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Why firms adhere to or deviate from their strategic plans is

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Manager
Manager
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Joined: 24 Apr 2009
Posts: 94
Followers: 2

Kudos [?]: 8 [0], given: 2

Why firms adhere to or deviate from their strategic plans is [#permalink] New post 02 Jun 2009, 23:34
Why firms adhere to or deviate
from their strategic plans is poorly
understood. However, theory and
Line limited research suggest that the
(5) process through which such plans
emerge may play a part. In particular,
top management decision-sharing—
consensus-oriented, team-based
decision-making—may increase the
(10) likelihood that firms will adhere to their
plans, because those involved in the
decision-making may be more com-
mitted to the chosen course of action,
thereby increasing the likelihood that
(15) organizations will subsequently adhere
to their plans.
However, the relationship between
top management decision-sharing and
adherence to plans may be affected
(20) by a firm’s strategic mission (its fun-
damental approach to increasing
sales revenue and market share, and
generating cash flow and short-term
profits). At one end of the strategic
(25) mission continuum, “build” strategies
are pursued when a firm desires to
increase its market share and is willing
to sacrifice short-term profits to do so.
At the other end, “harvest” strategies
(30) are used when a firm is willing to
sacrifice marked share for short-term
profitability and cash-flow maximiza-
tion. Research and theory suggest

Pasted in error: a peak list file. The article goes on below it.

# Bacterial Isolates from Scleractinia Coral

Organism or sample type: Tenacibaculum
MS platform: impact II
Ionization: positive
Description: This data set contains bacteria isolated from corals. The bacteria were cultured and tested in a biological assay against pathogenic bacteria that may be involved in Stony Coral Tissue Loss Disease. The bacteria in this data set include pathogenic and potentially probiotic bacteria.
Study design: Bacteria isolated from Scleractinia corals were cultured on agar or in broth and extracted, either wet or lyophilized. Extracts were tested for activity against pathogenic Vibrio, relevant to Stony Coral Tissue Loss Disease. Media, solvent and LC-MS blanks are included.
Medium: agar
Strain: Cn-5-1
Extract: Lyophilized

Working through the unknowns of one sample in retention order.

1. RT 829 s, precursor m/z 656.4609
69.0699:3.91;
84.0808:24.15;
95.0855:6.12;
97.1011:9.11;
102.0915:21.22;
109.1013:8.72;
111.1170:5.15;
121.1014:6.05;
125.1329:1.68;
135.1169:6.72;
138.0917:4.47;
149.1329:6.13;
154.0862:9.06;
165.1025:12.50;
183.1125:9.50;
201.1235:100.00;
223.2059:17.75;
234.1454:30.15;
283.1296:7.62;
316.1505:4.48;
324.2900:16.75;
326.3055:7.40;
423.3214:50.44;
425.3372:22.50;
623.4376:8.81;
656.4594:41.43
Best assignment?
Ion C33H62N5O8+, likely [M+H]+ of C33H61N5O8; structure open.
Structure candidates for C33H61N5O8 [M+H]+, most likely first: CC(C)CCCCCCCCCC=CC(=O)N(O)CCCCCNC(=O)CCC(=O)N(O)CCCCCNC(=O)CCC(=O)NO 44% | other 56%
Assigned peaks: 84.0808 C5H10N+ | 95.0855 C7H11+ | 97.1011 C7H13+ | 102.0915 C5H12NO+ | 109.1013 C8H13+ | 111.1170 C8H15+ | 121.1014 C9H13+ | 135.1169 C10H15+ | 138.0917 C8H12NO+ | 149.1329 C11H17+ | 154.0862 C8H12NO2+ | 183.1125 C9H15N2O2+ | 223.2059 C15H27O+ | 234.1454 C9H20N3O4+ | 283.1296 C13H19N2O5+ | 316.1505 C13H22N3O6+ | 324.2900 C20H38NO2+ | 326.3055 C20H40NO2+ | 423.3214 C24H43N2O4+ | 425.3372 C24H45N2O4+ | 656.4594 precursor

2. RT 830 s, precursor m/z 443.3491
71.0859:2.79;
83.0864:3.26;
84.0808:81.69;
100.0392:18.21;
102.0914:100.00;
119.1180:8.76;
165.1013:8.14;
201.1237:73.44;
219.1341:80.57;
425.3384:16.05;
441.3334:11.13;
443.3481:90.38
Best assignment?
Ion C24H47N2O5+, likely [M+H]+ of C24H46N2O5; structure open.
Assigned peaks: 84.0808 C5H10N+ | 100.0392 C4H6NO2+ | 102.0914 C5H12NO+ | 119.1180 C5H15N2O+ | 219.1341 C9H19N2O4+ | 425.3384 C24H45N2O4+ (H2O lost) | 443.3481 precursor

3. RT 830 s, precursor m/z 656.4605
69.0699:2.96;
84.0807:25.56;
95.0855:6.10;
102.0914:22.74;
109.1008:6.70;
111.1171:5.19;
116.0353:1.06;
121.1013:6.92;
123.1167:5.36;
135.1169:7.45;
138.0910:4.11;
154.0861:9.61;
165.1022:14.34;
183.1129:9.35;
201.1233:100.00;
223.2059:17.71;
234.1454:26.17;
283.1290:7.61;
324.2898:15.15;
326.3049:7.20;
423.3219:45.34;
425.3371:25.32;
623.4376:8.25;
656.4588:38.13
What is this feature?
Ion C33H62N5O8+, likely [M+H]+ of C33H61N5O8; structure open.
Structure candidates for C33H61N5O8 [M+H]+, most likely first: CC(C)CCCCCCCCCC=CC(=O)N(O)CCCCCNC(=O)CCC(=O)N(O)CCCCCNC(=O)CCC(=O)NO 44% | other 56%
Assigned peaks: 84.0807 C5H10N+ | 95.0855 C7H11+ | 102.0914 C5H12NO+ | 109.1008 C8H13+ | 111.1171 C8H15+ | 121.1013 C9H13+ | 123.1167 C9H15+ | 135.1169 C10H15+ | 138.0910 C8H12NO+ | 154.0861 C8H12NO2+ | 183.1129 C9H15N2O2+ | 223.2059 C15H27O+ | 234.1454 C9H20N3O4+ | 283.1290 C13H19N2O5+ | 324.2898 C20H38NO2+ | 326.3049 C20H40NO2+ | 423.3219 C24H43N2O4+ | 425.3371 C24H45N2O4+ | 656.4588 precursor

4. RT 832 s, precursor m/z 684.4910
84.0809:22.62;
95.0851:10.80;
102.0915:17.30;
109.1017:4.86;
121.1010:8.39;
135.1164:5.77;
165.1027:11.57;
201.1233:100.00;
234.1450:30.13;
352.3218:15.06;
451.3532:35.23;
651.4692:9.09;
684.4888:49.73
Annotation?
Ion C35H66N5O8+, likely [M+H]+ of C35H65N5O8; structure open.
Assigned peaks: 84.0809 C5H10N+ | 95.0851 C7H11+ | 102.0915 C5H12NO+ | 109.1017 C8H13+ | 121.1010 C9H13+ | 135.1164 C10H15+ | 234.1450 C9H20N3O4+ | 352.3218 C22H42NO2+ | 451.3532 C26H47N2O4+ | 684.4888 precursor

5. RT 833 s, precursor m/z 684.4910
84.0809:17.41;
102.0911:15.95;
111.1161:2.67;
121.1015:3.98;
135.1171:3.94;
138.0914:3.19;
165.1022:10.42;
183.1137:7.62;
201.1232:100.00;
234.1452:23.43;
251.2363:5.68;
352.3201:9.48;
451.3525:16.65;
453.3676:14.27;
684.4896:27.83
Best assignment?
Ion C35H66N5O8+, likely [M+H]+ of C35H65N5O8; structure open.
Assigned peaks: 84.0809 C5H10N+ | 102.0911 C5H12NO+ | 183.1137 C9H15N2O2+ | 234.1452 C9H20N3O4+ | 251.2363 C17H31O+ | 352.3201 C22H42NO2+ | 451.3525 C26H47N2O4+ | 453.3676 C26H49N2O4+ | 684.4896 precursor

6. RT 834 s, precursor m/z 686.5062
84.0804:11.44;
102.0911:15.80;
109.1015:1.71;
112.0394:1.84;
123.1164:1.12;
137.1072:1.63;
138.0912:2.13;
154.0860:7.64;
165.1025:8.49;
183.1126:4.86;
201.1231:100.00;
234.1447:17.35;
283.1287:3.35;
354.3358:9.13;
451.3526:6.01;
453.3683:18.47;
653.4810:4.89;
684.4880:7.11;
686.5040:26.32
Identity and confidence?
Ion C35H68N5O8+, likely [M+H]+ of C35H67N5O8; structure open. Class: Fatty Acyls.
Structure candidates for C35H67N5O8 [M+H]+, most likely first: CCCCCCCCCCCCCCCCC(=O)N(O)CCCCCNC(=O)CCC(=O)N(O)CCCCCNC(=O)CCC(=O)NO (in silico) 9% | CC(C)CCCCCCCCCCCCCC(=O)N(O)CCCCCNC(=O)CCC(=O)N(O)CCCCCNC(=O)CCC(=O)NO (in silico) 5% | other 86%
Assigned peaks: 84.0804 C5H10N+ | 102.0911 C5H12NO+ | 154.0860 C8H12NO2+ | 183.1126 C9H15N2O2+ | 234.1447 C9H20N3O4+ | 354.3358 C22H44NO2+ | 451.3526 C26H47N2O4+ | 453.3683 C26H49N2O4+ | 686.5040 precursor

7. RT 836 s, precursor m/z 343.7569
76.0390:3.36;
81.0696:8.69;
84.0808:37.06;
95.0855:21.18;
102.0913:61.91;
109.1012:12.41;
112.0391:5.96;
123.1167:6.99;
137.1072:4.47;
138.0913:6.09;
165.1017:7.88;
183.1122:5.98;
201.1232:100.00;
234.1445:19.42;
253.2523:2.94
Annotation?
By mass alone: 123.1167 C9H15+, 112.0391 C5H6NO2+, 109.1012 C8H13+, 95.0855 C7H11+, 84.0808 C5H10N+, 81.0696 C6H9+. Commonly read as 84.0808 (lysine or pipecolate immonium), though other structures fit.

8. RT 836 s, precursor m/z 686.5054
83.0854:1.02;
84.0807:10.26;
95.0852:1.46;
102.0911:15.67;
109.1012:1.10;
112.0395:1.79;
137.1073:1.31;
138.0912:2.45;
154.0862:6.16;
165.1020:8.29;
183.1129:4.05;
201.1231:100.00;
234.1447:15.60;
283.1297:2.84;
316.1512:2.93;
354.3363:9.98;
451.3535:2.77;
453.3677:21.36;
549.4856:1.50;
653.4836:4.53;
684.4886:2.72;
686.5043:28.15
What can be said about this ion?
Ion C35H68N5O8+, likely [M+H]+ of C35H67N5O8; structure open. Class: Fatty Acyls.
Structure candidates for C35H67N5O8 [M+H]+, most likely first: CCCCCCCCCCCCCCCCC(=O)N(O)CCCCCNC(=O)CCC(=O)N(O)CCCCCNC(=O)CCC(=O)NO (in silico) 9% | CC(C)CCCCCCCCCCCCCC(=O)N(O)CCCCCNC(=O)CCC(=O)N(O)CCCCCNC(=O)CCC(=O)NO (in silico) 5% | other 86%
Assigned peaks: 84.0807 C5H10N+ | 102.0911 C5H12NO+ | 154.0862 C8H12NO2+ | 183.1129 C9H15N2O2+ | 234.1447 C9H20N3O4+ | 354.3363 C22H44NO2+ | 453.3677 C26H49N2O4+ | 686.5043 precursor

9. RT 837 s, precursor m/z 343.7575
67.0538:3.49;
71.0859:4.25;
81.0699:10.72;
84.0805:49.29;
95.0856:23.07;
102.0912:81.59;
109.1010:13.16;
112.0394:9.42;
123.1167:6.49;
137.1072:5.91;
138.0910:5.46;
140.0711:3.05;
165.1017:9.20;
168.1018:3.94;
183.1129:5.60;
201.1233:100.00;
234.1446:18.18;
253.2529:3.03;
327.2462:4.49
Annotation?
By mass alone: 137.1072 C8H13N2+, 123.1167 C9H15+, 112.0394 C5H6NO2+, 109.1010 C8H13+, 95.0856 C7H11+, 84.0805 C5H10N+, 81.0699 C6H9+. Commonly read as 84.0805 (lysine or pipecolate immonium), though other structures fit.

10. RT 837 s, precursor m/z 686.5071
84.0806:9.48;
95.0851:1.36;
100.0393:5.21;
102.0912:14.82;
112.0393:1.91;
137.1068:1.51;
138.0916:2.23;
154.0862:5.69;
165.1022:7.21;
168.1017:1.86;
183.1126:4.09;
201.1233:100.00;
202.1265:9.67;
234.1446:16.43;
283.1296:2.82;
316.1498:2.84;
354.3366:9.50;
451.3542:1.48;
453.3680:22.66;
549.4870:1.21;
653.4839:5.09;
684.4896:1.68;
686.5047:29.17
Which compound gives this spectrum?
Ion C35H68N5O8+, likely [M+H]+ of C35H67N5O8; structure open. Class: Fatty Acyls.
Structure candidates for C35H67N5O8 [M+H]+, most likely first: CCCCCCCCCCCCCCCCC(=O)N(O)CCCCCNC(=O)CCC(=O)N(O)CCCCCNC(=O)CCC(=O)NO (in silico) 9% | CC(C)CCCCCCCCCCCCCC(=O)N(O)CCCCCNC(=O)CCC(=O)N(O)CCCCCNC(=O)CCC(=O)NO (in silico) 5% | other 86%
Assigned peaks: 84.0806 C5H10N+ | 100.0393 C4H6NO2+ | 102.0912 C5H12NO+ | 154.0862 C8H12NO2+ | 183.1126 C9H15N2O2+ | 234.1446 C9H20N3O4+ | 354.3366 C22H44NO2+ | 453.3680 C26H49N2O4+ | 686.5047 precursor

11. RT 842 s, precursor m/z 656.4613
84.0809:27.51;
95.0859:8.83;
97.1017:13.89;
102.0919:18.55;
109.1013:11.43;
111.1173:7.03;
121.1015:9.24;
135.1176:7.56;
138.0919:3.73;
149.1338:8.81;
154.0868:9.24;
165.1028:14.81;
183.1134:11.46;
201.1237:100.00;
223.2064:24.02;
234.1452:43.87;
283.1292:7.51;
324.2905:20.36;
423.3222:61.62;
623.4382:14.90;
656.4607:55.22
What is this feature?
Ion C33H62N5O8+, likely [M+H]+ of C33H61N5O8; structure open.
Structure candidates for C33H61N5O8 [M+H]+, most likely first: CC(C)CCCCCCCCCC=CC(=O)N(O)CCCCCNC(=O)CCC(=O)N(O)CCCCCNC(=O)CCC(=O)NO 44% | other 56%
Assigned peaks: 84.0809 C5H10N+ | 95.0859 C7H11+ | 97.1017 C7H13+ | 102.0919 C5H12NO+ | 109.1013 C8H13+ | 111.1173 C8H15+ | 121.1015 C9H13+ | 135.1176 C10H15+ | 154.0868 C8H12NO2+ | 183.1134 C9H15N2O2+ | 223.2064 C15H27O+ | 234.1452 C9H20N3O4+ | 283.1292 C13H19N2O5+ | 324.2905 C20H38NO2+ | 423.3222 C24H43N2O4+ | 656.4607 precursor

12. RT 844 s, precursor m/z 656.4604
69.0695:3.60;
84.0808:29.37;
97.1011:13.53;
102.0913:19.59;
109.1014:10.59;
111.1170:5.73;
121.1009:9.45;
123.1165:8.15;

that top management decision-sharing
(35) may have a more positive relationship
with adherence to plans among firms
with harvest strategies than among
firms with build strategies. In a study
of strategic practices in several large
(40) firms, managers in harvest strategy
scenarios were more able to adhere
to their business plans. As one of the
managers in the study explained it,
this is partly because “[t]ypically all a
(45) manager has to do [when implementing
a harvest strategy] is that which was
done last year.” Additionally, man-
agers under harvest strategies may
have fewer strategic options than do
(50) those under build strategies; it may
therefore be easier to reach agree-
ment on a particular course of action
through decision-sharing, which will
in turn tend to promote adherence
(55) to plans. Conversely, in a “build”
strategy scenario, individual leader-
ship, rather than decision-sharing,
may promote adherence to plans.
Build strategies—which typically
(60) require leaders with strong perso-
nal visions for a firm’s future, rather
than the negotiated compromise
of the team-based decision—may
be most closely adhered to when
(65) implemented in the context of a clear
strategic vision of an individual leader,
rather than through the practice of
decision-sharing.

Which of the following best describes the function of the first sentence (lines 17-24) of the second paragraph of the passage?
A. To answer a question posed in the first sentence of the passage about why firms adopt particular strategic missions
B. To refute an argument made in the first paragraph about how top management decision-making affects whether firms will adhere to their strategic plans
C. To provide evidence supporting a theory introduced in the first paragraph about what makes firms adhere to or deviate from their strategic plants
D. To qualify an assertion made in the preceding sentence (lines 6-16) about how top management decision-making affects the likelihood that firms will adhere to their strategic plans
E. To explain a distinction relied on in the second paragraph (lines 17-68) regarding two different kinds of strategic missions

please answer the question above and also answer whether the last statement in the first para is an argument or not.. in my opinion its not.. please elaborate ur opinion.
Intern
Intern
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Joined: 30 May 2009
Posts: 28
Schools: Haas, Darden, Booth, LBS, Insead and IMD
Followers: 0

Kudos [?]: 2 [0], given: 1

Re: RC from sets [#permalink] New post 03 Jun 2009, 09:50
imo B.

i think line (14-16) is a consequence not an argument.
Re: RC from sets   [#permalink] 03 Jun 2009, 09:50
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